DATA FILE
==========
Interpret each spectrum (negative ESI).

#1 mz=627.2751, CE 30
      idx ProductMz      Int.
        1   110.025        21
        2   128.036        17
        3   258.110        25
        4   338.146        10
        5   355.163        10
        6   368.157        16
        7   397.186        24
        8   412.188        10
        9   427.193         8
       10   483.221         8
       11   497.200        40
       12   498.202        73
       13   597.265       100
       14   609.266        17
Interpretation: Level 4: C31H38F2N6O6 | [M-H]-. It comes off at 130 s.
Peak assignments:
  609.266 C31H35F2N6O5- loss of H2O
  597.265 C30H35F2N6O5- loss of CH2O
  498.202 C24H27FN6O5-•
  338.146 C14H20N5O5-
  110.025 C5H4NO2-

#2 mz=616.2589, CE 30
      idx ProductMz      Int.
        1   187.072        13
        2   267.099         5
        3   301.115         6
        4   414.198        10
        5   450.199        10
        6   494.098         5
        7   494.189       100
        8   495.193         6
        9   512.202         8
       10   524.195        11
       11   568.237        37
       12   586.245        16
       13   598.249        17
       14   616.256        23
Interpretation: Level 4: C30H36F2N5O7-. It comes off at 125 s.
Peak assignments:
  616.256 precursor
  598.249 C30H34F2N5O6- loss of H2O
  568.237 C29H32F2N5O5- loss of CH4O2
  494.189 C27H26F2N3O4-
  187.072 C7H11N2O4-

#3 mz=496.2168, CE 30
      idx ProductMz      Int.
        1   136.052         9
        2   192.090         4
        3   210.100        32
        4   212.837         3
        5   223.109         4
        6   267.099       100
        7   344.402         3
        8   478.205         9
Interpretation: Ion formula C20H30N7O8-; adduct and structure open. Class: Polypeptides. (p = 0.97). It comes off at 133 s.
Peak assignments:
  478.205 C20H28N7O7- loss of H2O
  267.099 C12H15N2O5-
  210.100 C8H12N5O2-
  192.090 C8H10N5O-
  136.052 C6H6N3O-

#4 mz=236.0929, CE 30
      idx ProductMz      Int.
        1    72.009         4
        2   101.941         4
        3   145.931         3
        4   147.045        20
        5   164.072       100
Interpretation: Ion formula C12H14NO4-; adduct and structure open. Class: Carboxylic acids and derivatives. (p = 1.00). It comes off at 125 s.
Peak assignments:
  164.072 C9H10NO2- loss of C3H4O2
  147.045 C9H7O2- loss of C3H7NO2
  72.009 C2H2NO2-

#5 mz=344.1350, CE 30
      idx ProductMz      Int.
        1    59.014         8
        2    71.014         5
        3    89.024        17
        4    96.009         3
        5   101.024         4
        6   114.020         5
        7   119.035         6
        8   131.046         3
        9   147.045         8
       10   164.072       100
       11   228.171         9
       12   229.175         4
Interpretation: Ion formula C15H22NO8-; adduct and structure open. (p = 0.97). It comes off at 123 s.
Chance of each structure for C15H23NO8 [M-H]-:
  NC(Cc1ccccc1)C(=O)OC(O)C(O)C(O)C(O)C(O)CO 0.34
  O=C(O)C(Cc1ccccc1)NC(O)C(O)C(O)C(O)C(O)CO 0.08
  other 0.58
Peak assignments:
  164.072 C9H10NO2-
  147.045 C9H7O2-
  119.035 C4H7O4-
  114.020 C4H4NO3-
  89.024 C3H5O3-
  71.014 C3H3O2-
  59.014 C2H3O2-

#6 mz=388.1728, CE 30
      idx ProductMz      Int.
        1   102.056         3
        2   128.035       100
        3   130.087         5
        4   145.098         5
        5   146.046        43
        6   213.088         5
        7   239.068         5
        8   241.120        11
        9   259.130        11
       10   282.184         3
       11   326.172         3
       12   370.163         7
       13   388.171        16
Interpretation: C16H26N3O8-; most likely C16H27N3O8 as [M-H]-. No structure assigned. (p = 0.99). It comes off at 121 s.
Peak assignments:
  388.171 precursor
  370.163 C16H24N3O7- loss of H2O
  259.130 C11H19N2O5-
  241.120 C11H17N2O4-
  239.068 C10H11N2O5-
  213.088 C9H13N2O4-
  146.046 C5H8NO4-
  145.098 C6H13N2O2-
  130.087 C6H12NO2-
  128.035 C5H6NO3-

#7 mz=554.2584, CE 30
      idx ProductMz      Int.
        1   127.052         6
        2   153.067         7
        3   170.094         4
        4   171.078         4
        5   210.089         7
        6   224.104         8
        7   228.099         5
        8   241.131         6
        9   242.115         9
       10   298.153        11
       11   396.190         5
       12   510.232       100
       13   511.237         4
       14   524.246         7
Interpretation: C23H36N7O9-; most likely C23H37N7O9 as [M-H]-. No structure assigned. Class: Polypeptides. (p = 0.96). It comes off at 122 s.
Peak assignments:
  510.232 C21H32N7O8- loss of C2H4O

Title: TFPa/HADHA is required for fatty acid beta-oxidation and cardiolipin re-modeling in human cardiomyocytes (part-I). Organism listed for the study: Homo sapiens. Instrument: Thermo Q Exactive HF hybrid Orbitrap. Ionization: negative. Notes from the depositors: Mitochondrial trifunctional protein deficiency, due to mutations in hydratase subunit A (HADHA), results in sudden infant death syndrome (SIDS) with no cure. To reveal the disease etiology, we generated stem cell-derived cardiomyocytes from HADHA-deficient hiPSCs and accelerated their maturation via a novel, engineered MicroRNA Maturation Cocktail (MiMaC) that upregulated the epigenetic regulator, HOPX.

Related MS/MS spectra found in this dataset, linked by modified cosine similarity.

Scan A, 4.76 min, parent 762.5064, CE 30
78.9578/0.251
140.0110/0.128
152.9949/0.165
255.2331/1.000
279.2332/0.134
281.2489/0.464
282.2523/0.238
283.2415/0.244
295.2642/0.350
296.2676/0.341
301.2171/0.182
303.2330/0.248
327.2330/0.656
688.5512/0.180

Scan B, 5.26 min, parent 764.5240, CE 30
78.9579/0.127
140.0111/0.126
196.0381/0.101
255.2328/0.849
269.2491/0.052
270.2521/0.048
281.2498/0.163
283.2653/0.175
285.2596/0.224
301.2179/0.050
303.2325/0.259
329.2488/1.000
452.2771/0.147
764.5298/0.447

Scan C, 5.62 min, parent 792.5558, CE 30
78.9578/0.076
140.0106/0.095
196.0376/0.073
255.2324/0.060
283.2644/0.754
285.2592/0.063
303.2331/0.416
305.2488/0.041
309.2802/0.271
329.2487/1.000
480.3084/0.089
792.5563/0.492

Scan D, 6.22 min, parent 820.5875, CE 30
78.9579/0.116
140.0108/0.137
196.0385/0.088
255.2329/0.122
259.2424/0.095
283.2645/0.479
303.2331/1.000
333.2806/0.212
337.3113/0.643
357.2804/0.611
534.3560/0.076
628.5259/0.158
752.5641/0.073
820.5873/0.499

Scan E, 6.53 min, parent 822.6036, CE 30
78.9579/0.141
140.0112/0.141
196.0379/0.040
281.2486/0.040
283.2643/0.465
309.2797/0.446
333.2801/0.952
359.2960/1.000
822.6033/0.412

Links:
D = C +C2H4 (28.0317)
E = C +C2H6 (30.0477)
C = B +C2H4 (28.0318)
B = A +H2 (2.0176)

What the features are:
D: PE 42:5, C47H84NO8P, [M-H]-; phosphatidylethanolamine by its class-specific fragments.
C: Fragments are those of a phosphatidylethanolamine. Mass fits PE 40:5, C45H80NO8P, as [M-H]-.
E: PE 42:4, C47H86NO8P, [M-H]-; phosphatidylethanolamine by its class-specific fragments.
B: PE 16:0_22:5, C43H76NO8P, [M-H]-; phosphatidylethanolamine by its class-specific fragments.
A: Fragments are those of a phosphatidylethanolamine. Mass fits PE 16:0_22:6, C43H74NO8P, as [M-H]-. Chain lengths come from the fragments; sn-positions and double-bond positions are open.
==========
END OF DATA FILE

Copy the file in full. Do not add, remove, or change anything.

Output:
Interpret each spectrum (negative ESI).

#1 mz=627.2751, CE 30
      idx ProductMz      Int.
        1   110.025        21
        2   128.036        17
        3   258.110        25
        4   338.146        10
        5   355.163        10
        6   368.157        16
        7   397.186        24
        8   412.188        10
        9   427.193         8
       10   483.221         8
       11   497.200        40
       12   498.202        73
       13   597.265       100
       14   609.266        17
Interpretation: Level 4: C31H38F2N6O6 | [M-H]-. It comes off at 130 s.
Peak assignments:
  609.266 C31H35F2N6O5- loss of H2O
  597.265 C30H35F2N6O5- loss of CH2O
  498.202 C24H27FN6O5-•
  338.146 C14H20N5O5-
  110.025 C5H4NO2-

#2 mz=616.2589, CE 30
      idx ProductMz      Int.
        1   187.072        13
        2   267.099         5
        3   301.115         6
        4   414.198        10
        5   450.199        10
        6   494.098         5
        7   494.189       100
        8   495.193         6
        9   512.202         8
       10   524.195        11
       11   568.237        37
       12   586.245        16
       13   598.249        17
       14   616.256        23
Interpretation: Level 4: C30H36F2N5O7-. It comes off at 125 s.
Peak assignments:
  616.256 precursor
  598.249 C30H34F2N5O6- loss of H2O
  568.237 C29H32F2N5O5- loss of CH4O2
  494.189 C27H26F2N3O4-
  187.072 C7H11N2O4-

#3 mz=496.2168, CE 30
      idx ProductMz      Int.
        1   136.052         9
        2   192.090         4
        3   210.100        32
        4   212.837         3
        5   223.109         4
        6   267.099       100
        7   344.402         3
        8   478.205         9
Interpretation: Ion formula C20H30N7O8-; adduct and structure open. Class: Polypeptides. (p = 0.97). It comes off at 133 s.
Peak assignments:
  478.205 C20H28N7O7- loss of H2O
  267.099 C12H15N2O5-
  210.100 C8H12N5O2-
  192.090 C8H10N5O-
  136.052 C6H6N3O-

#4 mz=236.0929, CE 30
      idx ProductMz      Int.
        1    72.009         4
        2   101.941         4
        3   145.931         3
        4   147.045        20
        5   164.072       100
Interpretation: Ion formula C12H14NO4-; adduct and structure open. Class: Carboxylic acids and derivatives. (p = 1.00). It comes off at 125 s.
Peak assignments:
  164.072 C9H10NO2- loss of C3H4O2
  147.045 C9H7O2- loss of C3H7NO2
  72.009 C2H2NO2-

#5 mz=344.1350, CE 30
      idx ProductMz      Int.
        1    59.014         8
        2    71.014         5
        3    89.024        17
        4    96.009         3
        5   101.024         4
        6   114.020         5
        7   119.035         6
        8   131.046         3
        9   147.045         8
       10   164.072       100
       11   228.171         9
       12   229.175         4
Interpretation: Ion formula C15H22NO8-; adduct and structure open. (p = 0.97). It comes off at 123 s.
Chance of each structure for C15H23NO8 [M-H]-:
  NC(Cc1ccccc1)C(=O)OC(O)C(O)C(O)C(O)C(O)CO 0.34
  O=C(O)C(Cc1ccccc1)NC(O)C(O)C(O)C(O)C(O)CO 0.08
  other 0.58
Peak assignments:
  164.072 C9H10NO2-
  147.045 C9H7O2-
  119.035 C4H7O4-
  114.020 C4H4NO3-
  89.024 C3H5O3-
  71.014 C3H3O2-
  59.014 C2H3O2-

#6 mz=388.1728, CE 30
      idx ProductMz      Int.
        1   102.056         3
        2   128.035       100
        3   130.087         5
        4   145.098         5
        5   146.046        43
        6   213.088         5
        7   239.068         5
        8   241.120        11
        9   259.130        11
       10   282.184         3
       11   326.172         3
       12   370.163         7
       13   388.171        16
Interpretation: C16H26N3O8-; most likely C16H27N3O8 as [M-H]-. No structure assigned. (p = 0.99). It comes off at 121 s.
Peak assignments:
  388.171 precursor
  370.163 C16H24N3O7- loss of H2O
  259.130 C11H19N2O5-
  241.120 C11H17N2O4-
  239.068 C10H11N2O5-
  213.088 C9H13N2O4-
  146.046 C5H8NO4-
  145.098 C6H13N2O2-
  130.087 C6H12NO2-
  128.035 C5H6NO3-

#7 mz=554.2584, CE 30
      idx ProductMz      Int.
        1   127.052         6
        2   153.067         7
        3   170.094         4
        4   171.078         4
        5   210.089         7
        6   224.104         8
        7   228.099         5
        8   241.131         6
        9   242.115         9
       10   298.153        11
       11   396.190         5
       12   510.232       100
       13   511.237         4
       14   524.246         7
Interpretation: C23H36N7O9-; most likely C23H37N7O9 as [M-H]-. No structure assigned. Class: Polypeptides. (p = 0.96). It comes off at 122 s.
Peak assignments:
  510.232 C21H32N7O8- loss of C2H4O

Title: TFPa/HADHA is required for fatty acid beta-oxidation and cardiolipin re-modeling in human cardiomyocytes (part-I). Organism listed for the study: Homo sapiens. Instrument: Thermo Q Exactive HF hybrid Orbitrap. Ionization: negative. Notes from the depositors: Mitochondrial trifunctional protein deficiency, due to mutations in hydratase subunit A (HADHA), results in sudden infant death syndrome (SIDS) with no cure. To reveal the disease etiology, we generated stem cell-derived cardiomyocytes from HADHA-deficient hiPSCs and accelerated their maturation via a novel, engineered MicroRNA Maturation Cocktail (MiMaC) that upregulated the epigenetic regulator, HOPX.

Related MS/MS spectra found in this dataset, linked by modified cosine similarity.

Scan A, 4.76 min, parent 762.5064, CE 30
78.9578/0.251
140.0110/0.128
152.9949/0.165
255.2331/1.000
279.2332/0.134
281.2489/0.464
282.2523/0.238
283.2415/0.244
295.2642/0.350
296.2676/0.341
301.2171/0.182
303.2330/0.248
327.2330/0.656
688.5512/0.180

Scan B, 5.26 min, parent 764.5240, CE 30
78.9579/0.127
140.0111/0.126
196.0381/0.101
255.2328/0.849
269.2491/0.052
270.2521/0.048
281.2498/0.163
283.2653/0.175
285.2596/0.224
301.2179/0.050
303.2325/0.259
329.2488/1.000
452.2771/0.147
764.5298/0.447

Scan C, 5.62 min, parent 792.5558, CE 30
78.9578/0.076
140.0106/0.095
196.0376/0.073
255.2324/0.060
283.2644/0.754
285.2592/0.063
303.2331/0.416
305.2488/0.041
309.2802/0.271
329.2487/1.000
480.3084/0.089
792.5563/0.492

Scan D, 6.22 min, parent 820.5875, CE 30
78.9579/0.116
140.0108/0.137
196.0385/0.088
255.2329/0.122
259.2424/0.095
283.2645/0.479
303.2331/1.000
333.2806/0.212
337.3113/0.643
357.2804/0.611
534.3560/0.076
628.5259/0.158
752.5641/0.073
820.5873/0.499

Scan E, 6.53 min, parent 822.6036, CE 30
78.9579/0.141
140.0112/0.141
196.0379/0.040
281.2486/0.040
283.2643/0.465
309.2797/0.446
333.2801/0.952
359.2960/1.000
822.6033/0.412

Links:
D = C +C2H4 (28.0317)
E = C +C2H6 (30.0477)
C = B +C2H4 (28.0318)
B = A +H2 (2.0176)

What the features are:
D: PE 42:5, C47H84NO8P, [M-H]-; phosphatidylethanolamine by its class-specific fragments.
C: Fragments are those of a phosphatidylethanolamine. Mass fits PE 40:5, C45H80NO8P, as [M-H]-.
E: PE 42:4, C47H86NO8P, [M-H]-; phosphatidylethanolamine by its class-specific fragments.
B: PE 16:0_22:5, C43H76NO8P, [M-H]-; phosphatidylethanolamine by its class-specific fragments.
A: Fragments are those of a phosphatidylethanolamine. Mass fits PE 16:0_22:6, C43H74NO8P, as [M-H]-. Chain lengths come from the fragments; sn-positions and double-bond positions are open.